Earlier this week, I read a post on Patricia Alcivar’s facebook page: “Persistence is a refusal to quit. It’s looking into the face of adversity & saying ‘I like my odds.’ It’s an unwillingness to move aside! I am grateful for a great active morning! Happy Monday!”
A cheerful post, yes. But seen in the light of her back story, Alcivar’s comments are especially inspiring. You see, Alcivar has been on her own since age 15. She experienced sexual, physical, and emotional abuse at the hands of her father (a story she has shared publicly). He left home when Patty was 10, and Alcivar’s mom had a hard time raising her and her sisters. “She was overwhelmed and did not know how to handle it,” Alcivar told Chris Wheat. “I was the middle child and for some reason became the emotional punching bag. I felt it was better to be on my own than in a house where I felt hated.”
Alcivar rented a little room in Queens. “I barely had enough money to eat and get through the week,” Alcivar told me. “The only thing that would take me away from all the anxiety was when I went running. I sent a letter to the president of the New York Road Runners; he gave me a free entry to the NYC Marathon and at age 16, I completed my first-ever marathon. I think I cried for the rest of the day after completing that run. I was so filled with emotion… but the most important thing I realized was that I could do anything I set my heart and mind on. No one thought I could do it except me and that was good enough.” She also took up boxing and did quite well in her amateur career, becoming the the first female boxer to be voted the athlete of the year by the United States Olympic Committee.
Alcivar’s belief that she could do anything became a constant and important part of her thinking style — leading to her successes and helping to prevent problems such as depression. A consistent finding in research on major depressive disorder (MDD) is that people with MDD have difficulty in disengaging from the processing of sad thoughts. That is, they tend to get stuck and ruminate — unable to expel irrelevant negative material from their thoughts and working memory. Recent research conducted at Stanford* suggests that there are some neural bases to these difficulties in cognitive control. Yet we also know from other research that our behaviors can shape our brain and the way that genes are expressed. And this is what I believe has happened with Alcivar. She took a horrific situation and made very specific attempts to overcome the negativity and fear. She practices positive thinking daily — with a clear goal of improving her focus and persistence. Exactly the habits one would need to overcome adversity, depression, or another boxer trying to knock you out.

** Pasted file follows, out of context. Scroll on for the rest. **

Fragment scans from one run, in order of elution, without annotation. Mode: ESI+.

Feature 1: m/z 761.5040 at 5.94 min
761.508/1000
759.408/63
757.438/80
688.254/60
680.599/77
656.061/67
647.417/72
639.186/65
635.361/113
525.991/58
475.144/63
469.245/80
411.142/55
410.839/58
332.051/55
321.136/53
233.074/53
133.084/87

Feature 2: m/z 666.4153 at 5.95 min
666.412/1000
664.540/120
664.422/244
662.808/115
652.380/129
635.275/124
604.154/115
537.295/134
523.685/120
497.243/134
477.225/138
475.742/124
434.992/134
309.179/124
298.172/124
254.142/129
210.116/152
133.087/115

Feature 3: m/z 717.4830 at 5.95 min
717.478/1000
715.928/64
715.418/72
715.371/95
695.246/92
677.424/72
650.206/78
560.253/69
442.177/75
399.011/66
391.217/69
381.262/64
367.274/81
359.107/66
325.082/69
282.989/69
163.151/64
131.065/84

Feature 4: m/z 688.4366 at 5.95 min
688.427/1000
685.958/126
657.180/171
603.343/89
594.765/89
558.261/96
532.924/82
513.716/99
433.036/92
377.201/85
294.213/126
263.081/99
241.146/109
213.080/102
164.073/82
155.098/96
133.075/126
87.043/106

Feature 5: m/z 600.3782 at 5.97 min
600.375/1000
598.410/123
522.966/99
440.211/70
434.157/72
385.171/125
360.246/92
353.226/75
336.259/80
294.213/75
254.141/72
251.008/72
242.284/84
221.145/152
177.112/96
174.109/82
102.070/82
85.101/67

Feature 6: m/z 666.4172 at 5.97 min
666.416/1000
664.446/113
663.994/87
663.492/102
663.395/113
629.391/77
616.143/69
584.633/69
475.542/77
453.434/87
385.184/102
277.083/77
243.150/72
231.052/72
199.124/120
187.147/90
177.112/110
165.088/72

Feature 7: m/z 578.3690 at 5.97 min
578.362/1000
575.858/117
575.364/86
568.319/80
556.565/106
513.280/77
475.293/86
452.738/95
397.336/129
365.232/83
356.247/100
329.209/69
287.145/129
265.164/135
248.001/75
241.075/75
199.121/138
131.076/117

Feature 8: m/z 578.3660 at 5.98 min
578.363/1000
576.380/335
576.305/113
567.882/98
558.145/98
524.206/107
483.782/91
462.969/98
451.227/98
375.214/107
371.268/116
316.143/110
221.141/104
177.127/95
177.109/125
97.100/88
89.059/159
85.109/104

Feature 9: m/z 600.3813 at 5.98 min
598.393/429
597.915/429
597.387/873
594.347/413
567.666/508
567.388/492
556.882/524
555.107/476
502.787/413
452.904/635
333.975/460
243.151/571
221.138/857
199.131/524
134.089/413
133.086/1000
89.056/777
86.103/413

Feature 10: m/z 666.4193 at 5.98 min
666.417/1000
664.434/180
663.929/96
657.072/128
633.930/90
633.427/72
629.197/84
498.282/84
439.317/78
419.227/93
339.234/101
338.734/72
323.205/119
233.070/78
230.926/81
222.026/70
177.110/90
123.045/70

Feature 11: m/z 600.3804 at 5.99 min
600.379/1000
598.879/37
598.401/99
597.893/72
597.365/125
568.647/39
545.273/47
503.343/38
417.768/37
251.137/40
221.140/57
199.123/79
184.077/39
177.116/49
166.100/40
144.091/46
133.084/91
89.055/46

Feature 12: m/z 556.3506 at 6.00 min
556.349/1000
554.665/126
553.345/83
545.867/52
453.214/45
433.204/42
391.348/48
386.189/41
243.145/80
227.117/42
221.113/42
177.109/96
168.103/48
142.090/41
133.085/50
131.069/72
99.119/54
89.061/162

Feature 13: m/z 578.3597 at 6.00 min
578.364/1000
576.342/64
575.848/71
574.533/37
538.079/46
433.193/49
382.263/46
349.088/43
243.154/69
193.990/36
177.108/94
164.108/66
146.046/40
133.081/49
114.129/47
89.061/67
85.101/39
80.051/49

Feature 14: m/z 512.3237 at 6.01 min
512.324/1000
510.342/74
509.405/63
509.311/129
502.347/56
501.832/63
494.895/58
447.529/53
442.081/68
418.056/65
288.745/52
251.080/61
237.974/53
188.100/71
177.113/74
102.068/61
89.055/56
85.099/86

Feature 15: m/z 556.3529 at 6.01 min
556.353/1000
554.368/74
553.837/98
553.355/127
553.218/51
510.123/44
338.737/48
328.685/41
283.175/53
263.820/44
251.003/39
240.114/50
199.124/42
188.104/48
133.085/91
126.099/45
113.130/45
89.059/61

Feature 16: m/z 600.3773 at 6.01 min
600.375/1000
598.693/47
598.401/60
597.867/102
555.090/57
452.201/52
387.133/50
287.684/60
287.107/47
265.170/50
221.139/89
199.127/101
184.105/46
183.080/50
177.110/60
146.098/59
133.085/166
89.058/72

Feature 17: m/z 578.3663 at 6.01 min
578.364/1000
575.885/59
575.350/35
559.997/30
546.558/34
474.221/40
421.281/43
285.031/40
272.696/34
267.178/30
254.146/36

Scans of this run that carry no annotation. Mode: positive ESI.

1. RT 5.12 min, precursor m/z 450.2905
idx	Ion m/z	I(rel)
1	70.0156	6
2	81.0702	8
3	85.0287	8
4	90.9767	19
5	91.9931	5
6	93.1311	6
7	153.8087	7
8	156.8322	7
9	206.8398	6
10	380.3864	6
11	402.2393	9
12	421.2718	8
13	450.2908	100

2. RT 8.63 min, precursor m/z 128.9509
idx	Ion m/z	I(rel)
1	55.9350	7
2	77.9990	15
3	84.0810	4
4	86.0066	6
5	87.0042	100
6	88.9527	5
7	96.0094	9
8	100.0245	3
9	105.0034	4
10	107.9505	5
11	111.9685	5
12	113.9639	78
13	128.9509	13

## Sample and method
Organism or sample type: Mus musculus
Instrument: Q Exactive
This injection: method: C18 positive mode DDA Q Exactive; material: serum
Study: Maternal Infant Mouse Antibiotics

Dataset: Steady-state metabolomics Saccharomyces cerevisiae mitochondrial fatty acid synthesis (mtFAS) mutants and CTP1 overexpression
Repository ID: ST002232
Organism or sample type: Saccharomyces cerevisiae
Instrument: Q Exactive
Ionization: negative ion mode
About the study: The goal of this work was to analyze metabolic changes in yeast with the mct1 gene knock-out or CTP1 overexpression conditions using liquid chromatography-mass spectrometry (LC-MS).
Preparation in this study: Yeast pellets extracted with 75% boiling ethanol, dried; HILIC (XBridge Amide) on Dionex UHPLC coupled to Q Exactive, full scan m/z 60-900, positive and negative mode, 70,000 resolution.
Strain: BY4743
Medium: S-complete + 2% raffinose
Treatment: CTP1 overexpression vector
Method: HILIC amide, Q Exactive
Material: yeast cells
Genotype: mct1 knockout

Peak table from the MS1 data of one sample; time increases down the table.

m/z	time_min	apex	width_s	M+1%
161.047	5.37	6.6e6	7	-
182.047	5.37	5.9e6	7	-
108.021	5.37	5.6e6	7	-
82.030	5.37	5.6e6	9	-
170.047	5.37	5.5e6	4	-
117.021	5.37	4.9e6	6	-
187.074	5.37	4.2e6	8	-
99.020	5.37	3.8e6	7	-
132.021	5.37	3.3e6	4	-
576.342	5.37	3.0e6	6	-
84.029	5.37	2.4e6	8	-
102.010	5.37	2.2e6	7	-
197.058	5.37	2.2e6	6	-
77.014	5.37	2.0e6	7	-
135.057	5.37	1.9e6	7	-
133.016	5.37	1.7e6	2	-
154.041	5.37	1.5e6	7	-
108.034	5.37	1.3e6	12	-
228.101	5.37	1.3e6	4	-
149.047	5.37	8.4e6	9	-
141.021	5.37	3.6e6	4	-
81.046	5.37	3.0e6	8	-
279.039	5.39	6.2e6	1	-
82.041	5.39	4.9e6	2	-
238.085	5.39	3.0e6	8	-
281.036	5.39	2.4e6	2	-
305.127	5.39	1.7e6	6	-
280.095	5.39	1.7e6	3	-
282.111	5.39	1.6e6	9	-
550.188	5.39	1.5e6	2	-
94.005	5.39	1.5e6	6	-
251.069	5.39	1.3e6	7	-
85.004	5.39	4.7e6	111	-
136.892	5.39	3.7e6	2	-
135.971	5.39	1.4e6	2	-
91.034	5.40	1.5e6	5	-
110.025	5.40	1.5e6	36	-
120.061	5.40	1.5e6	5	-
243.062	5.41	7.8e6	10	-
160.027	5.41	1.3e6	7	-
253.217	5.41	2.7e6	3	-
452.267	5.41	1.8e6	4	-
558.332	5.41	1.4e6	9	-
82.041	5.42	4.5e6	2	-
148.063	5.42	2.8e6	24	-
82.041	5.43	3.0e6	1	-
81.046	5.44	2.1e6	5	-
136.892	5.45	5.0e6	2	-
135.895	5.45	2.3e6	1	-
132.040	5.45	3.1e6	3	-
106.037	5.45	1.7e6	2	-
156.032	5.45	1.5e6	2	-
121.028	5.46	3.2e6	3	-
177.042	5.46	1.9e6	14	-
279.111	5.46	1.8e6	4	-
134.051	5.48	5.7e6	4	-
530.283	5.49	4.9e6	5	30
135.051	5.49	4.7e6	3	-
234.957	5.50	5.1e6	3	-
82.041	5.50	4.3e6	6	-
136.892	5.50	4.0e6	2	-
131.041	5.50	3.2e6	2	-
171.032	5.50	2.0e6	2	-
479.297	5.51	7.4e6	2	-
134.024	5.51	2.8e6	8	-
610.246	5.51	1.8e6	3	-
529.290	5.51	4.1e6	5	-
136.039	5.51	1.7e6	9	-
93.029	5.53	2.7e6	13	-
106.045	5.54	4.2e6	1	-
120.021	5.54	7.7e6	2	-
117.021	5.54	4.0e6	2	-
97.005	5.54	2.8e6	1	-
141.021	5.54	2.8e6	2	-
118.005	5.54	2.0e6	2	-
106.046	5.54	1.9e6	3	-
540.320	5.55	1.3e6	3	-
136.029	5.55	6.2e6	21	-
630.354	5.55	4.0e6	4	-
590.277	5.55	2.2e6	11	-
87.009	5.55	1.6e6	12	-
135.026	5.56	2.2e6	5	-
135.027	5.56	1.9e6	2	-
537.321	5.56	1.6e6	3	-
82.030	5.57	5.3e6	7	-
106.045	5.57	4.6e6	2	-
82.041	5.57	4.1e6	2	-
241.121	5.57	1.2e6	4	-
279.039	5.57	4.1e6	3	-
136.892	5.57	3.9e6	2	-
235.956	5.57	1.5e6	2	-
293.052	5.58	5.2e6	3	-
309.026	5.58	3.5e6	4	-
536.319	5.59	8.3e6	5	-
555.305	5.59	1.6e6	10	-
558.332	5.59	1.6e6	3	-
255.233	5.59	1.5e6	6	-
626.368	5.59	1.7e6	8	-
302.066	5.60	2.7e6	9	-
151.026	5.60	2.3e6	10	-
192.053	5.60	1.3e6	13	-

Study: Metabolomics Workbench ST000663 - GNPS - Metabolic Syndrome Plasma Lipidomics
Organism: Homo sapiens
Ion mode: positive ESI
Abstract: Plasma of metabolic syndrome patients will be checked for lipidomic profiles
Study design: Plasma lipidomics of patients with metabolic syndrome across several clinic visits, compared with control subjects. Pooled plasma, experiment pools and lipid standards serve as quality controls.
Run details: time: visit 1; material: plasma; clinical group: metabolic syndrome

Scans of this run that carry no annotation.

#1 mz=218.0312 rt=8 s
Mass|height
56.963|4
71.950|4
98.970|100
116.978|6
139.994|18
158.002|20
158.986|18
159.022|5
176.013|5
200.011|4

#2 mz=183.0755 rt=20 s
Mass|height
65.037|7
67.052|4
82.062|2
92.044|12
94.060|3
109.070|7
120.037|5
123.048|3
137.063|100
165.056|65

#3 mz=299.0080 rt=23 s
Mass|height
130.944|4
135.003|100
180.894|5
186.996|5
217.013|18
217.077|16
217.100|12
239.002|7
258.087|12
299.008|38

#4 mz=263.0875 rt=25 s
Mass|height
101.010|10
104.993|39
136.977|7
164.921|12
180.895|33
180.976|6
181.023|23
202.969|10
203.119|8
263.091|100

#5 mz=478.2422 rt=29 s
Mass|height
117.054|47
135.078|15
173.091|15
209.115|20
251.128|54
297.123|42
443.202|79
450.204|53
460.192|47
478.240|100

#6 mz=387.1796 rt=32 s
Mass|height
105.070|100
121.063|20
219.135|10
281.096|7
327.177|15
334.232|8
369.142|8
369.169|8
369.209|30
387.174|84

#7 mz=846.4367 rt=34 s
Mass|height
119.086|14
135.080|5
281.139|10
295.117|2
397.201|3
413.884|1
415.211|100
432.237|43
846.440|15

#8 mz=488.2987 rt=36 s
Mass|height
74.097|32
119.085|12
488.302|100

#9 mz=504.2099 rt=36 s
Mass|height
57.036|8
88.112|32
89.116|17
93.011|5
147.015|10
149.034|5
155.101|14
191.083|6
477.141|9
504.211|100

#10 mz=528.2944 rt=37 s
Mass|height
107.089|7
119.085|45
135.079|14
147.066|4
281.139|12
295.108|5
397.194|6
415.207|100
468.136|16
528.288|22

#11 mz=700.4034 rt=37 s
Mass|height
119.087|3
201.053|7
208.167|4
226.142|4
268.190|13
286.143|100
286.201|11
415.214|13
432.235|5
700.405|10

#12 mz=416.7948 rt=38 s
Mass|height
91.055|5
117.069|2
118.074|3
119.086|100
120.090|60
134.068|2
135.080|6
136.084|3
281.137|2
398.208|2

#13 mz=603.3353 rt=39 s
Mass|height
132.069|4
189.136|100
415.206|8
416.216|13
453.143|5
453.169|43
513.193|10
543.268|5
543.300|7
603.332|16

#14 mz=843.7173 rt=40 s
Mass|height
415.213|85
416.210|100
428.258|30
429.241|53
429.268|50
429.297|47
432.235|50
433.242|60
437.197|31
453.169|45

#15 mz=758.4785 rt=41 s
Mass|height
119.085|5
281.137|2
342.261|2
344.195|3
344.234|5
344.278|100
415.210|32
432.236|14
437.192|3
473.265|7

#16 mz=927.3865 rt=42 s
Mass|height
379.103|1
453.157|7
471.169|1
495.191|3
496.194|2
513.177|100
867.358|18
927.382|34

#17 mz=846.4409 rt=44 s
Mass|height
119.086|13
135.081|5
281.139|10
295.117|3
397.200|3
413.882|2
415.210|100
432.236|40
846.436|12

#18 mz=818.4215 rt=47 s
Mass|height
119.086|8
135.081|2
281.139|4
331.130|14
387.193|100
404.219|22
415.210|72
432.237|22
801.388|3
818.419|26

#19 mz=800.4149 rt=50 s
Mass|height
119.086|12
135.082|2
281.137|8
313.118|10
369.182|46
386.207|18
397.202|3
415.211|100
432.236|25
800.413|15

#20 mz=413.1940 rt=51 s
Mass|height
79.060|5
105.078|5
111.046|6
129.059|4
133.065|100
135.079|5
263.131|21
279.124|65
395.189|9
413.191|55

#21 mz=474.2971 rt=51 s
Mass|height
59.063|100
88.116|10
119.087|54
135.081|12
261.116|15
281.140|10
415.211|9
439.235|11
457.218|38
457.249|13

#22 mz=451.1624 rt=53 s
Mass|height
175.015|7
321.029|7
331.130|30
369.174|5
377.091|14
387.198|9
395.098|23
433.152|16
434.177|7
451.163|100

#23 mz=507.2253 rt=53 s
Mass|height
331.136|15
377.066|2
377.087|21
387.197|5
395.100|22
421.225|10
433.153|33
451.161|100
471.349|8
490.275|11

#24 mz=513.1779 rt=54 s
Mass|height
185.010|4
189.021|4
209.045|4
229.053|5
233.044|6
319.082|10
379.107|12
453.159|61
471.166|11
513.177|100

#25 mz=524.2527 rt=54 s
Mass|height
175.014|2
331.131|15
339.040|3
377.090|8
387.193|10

A few years ago, Alcivar came to me wondering why she was losing focus during bouts. (Not a problem that you want to have in the ring!) She was working to become a professional boxer and knew she needed to address this problem. We implemented a mental toughness training program which she incorporated into her physical training.
Now, as a professional, Alcivar continues to use daily visualization. She regularly posts her workouts on facebook — not out of some narcissistic need, but instead to utilize the social support that she knows is so key to her continued successes. Also, by saying these things out loud (via social media), she commits herself even further to a positive mental approach.
Recently, Alcivar had to make a scary decision to accept a fight against a more experienced opponent to battle for the NY state title. “I was a huge underdog,” Alcivar told me. She didn’t take the fight initially but “took two weeks to rethink my life, goals and fears.” Alcivar kept training hard, visualizing, and building her confidence. “Everything just fell into place when the bell rang,” she said, “and then I knew that I was not leaving the ring unless my hands were raised.” Alcivar won the fight, becoming the NY state title holder in the flyweight division. She is now 7-1 professionally and continues to pursue higher goals.
Oh, and here is today’s post from Patty on her fb page: “Each day, I am reminded of the fight I am up against…an invisible opponent that is breathing down my neck & on my heels. That opponent is my own doubts, fears, demons & insecurities… While these demons are not easily defeated, they are NOT invincible… I drown them out each day by pushing forward, giving my very best in everything I do & not taking the easy way out! RUN TIME!”
Attitude + Behavior = Excellence. Now that’s worth emulating.
*The Neural Basis of Difficulties Disengaging From Negative Irrelevant Material in Major Depression, by Lara C. Foland-Ross et al., Psychological Science OnlineFirst, January 17, 2013